• Define your tasks (what areas are you look after)
• Define your roles (for example, who should a student approach and for what)
• Define your procedures (including information you may require from participating students, deadlines).
Today I will give you a break. No more lecturing during workshops. I pinky promise…
A few notes though:
In week 9 we will work organisation for the end of year exhibit. Please make sure you are here. The lecture will be about techniques of collaboration and critical thinking. We will then organise groups and responsibilities and give the event some shape. We have set the date of the ‘Opening’ or ‘Event’ for the evening of Wednesday the 24th of June.
Self-directed projects presentation
In weeks 10&11, you will present the concepts, research, and trials of self-directed projects to class. Presenta-tion and critique sessions will be conducted in 4 groups of 7 over in weeks 10 and 11. This is the opportunity where you will be able to present your ideas to you peers (and tutors) and receive feedbacks. Please read the assessment outline carefully to find out what is asked of you. Your final work (exhibited) as well as a 750-word blog summary (with documentation of the work) will be assessed.
Have a look at these assessment criteria:
• The quality of the creative-experimental work in terms of its conceptual sophistication, technical execution and engagement with the chosen medium
•The appropriateness of the mode of exhibition (engagement with context, audience interaction, display and presentation techniques)
• The technical quality of the exhibition (how well crafted are all the material and technological elements of the work?)
• The evolution of the work documented in the compulsory weekly blog entries.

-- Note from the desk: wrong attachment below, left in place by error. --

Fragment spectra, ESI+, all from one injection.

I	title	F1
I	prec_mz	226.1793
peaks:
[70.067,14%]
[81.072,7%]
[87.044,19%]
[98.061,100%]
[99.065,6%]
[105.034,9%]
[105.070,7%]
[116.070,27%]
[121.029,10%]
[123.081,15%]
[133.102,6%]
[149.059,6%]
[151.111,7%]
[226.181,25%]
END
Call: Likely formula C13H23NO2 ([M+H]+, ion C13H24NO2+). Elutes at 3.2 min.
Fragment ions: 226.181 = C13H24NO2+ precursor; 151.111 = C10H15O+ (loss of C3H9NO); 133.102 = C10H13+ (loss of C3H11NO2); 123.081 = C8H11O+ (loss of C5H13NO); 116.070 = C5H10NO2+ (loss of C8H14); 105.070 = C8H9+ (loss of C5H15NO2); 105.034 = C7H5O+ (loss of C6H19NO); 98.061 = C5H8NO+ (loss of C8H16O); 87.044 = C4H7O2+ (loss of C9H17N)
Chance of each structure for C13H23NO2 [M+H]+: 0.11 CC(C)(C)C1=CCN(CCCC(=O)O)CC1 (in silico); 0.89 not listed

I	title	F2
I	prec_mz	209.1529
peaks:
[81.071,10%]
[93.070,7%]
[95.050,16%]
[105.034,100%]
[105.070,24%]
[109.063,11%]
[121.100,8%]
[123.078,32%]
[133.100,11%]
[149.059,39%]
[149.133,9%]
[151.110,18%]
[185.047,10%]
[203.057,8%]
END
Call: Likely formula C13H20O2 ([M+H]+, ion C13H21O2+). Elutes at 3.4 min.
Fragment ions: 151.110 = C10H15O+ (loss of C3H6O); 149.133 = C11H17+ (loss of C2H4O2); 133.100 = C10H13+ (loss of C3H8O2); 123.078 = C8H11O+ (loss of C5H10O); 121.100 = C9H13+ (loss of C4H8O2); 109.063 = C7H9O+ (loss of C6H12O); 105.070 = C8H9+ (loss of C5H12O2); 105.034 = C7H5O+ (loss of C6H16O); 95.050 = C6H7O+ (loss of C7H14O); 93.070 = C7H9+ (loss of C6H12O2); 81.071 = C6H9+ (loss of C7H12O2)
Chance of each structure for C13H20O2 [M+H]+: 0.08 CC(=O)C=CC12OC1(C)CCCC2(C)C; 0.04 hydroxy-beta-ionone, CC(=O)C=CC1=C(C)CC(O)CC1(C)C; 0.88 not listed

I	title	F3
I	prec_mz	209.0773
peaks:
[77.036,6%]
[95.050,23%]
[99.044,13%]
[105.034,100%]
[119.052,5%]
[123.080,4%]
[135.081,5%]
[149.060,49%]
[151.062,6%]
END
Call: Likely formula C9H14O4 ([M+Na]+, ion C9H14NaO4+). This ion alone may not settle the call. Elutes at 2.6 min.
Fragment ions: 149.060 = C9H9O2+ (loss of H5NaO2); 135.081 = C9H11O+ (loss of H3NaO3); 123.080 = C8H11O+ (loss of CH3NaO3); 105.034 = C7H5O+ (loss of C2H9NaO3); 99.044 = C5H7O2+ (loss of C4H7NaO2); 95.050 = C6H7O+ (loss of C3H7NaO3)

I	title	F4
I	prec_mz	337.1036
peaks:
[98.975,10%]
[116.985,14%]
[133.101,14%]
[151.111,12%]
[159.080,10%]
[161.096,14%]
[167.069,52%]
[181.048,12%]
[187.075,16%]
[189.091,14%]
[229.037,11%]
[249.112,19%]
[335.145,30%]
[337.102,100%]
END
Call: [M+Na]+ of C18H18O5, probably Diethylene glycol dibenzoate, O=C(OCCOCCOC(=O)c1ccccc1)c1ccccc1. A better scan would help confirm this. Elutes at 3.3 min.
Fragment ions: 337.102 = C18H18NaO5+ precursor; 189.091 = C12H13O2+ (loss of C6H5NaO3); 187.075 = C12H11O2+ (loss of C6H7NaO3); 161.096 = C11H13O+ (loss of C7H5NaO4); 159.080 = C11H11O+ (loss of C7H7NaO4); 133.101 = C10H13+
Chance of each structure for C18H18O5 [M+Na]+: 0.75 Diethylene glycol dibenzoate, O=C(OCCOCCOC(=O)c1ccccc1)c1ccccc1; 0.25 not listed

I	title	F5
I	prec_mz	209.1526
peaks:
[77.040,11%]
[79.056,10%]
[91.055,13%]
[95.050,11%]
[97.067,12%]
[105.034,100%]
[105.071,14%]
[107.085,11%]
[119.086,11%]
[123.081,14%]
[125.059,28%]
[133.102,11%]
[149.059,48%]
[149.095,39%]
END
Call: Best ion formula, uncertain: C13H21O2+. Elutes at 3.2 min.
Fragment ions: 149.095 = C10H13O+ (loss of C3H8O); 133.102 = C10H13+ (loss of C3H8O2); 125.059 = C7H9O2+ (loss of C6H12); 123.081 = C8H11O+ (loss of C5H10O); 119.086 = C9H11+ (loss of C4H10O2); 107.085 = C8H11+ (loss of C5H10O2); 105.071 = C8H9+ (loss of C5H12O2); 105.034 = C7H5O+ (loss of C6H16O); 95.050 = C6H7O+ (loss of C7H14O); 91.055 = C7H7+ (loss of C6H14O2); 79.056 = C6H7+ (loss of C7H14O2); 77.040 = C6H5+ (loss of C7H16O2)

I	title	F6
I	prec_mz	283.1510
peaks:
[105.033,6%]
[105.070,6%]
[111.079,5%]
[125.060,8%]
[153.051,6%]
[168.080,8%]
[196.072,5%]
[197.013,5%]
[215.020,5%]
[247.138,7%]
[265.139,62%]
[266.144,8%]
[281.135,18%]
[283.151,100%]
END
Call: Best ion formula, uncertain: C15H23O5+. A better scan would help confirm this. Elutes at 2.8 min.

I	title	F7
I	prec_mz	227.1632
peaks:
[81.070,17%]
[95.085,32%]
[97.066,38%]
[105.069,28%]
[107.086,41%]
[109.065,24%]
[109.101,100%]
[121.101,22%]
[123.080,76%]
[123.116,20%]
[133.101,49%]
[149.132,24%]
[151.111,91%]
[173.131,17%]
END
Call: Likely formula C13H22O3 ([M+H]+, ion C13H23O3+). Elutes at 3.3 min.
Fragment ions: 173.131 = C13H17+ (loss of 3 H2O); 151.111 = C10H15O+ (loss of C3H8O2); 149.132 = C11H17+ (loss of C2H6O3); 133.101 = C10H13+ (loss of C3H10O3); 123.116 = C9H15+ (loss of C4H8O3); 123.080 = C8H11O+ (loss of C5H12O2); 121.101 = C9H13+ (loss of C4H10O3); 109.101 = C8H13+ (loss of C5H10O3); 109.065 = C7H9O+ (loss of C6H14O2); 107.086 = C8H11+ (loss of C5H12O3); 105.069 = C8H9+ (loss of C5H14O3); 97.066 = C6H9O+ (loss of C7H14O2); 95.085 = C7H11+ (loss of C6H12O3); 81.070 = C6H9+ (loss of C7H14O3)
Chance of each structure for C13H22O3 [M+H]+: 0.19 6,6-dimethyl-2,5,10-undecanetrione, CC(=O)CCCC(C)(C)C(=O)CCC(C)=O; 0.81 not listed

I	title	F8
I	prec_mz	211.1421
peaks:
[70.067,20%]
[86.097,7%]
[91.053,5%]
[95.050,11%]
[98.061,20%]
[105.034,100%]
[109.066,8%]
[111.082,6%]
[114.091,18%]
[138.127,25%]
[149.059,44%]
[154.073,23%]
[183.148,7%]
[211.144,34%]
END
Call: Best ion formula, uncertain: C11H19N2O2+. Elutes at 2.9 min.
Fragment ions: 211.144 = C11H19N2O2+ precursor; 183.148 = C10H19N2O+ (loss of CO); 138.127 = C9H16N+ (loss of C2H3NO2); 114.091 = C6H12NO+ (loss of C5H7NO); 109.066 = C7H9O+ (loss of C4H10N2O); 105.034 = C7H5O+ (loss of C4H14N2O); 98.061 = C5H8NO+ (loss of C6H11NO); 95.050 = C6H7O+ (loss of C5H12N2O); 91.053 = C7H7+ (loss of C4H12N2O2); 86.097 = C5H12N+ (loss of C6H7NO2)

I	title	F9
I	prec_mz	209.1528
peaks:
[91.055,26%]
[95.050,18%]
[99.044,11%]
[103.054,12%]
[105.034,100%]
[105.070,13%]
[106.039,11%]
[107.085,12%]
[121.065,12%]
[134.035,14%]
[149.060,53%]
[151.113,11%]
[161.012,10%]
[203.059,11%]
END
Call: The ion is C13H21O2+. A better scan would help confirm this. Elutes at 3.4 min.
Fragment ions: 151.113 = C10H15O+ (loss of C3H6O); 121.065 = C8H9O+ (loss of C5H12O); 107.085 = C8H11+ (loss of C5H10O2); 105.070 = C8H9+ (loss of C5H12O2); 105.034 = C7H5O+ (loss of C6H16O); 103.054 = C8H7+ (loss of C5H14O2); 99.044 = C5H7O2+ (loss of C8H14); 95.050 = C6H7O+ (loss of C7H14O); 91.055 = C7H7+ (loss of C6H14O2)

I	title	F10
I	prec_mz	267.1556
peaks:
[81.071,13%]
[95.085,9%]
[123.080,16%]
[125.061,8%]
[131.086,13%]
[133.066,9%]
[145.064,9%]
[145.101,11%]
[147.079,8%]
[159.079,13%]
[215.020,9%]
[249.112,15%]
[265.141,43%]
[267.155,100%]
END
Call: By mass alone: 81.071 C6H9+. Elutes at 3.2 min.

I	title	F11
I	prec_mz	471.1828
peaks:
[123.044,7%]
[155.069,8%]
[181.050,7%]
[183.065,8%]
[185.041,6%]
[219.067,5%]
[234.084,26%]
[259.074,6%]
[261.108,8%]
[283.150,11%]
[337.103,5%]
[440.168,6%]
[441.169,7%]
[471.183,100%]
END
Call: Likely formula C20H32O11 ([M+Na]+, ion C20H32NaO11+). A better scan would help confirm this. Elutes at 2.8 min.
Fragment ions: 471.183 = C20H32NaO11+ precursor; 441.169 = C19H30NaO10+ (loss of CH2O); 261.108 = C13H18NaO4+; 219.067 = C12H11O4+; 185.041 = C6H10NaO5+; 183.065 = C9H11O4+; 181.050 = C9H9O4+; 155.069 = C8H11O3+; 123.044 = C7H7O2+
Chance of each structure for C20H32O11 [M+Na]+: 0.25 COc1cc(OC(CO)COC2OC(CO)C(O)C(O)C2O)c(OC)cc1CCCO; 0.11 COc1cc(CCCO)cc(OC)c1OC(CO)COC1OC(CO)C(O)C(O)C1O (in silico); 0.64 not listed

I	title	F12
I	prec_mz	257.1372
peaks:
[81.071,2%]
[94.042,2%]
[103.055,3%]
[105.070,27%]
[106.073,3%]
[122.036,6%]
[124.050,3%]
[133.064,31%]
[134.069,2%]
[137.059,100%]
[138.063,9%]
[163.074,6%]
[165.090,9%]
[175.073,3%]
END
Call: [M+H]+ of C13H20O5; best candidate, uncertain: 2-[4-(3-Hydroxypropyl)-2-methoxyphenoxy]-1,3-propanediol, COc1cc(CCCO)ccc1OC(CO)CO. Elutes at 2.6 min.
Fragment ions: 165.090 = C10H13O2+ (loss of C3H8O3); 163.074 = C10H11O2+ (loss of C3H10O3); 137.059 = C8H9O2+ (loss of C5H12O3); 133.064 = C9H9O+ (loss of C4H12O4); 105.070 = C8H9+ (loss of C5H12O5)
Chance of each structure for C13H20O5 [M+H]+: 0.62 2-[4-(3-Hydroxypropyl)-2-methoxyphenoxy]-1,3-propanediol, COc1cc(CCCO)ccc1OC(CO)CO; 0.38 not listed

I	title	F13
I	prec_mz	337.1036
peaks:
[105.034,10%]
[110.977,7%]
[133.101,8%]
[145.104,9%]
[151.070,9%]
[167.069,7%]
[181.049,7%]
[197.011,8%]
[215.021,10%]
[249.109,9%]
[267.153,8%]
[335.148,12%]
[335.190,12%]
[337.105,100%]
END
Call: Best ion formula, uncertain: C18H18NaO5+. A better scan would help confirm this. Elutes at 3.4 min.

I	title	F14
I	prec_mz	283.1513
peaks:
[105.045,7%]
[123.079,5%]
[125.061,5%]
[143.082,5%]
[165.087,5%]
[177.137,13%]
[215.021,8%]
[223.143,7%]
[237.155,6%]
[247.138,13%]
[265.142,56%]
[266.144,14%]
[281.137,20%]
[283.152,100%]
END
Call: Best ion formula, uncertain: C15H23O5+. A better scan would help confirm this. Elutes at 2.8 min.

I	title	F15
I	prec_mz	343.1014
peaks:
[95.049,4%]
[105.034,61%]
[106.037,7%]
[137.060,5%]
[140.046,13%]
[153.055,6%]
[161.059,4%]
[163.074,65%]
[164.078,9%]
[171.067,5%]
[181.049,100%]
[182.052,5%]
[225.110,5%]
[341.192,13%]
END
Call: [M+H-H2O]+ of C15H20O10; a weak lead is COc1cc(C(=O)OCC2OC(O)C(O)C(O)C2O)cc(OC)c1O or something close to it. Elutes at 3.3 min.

• The quality of reflection on progress embodied in the blog summary.
In the presentation, you will be expected to address aspect of the first 2 criteria. Presentation of your research and conceptual engagement here is important. A feedback sheet will be provided up for an exercise in peer assessment during these presentations.
Presentation Order for weeks 10 & 11 will be drawn up and posted before week 10’s class.
I’ve marked and commented on all your projects. I’d like to chat with each of you individually about where you see yourself progressing form this point on and to go over the feedback with you.
While that is going on you’ll be working on the Collaborative video project that we didn’t get to last week and working on and discussing you biotypes map (this wasn’t done well – because I rushed it)..
a.What is your works relationship to the Civic (does it have a social function, what is its ethic/ethos).
Who does your work serve and how? What does it do?
b.What is your works relation to the Market (and market forces – how can you negotiate them without compromising a.).
c. What social aspect does your have and how does it acquire it. Who keeps you honest? What social forces and architectures modulate the production of your work?
d. What the relationship between recreation and art? Is your work recreational, professional, or amateur. Who and what defines your domestic art space?
When you’ve done that;
Begin ideas map and research on self-directed work.
Reposting Collaborative Video Task;
Exercise 2: Exquisite Corpse Videos
The Exquisite Corpse is a surrealist parlour game often adapted as a collaborative art project. You may also want to find examples where this Surrealist parlour game have been adapted to other forms and media.
Mystery Objects at Noon by Thai filmmaker, Apichatpong Weerasethakul, is an example.
With your group develop a set of rules for shooting a collaborative video project in sequential sections. The rules should provide for an opening onto ‘other people’s minds’ while at the same time resulting in a ‘coherent’ piece of video when edited together. No member is allowed to watch more than the last ten seconds of the video – and this should provide the basis for shooting the next section or cut.
Keep each section to a length of 30 seconds.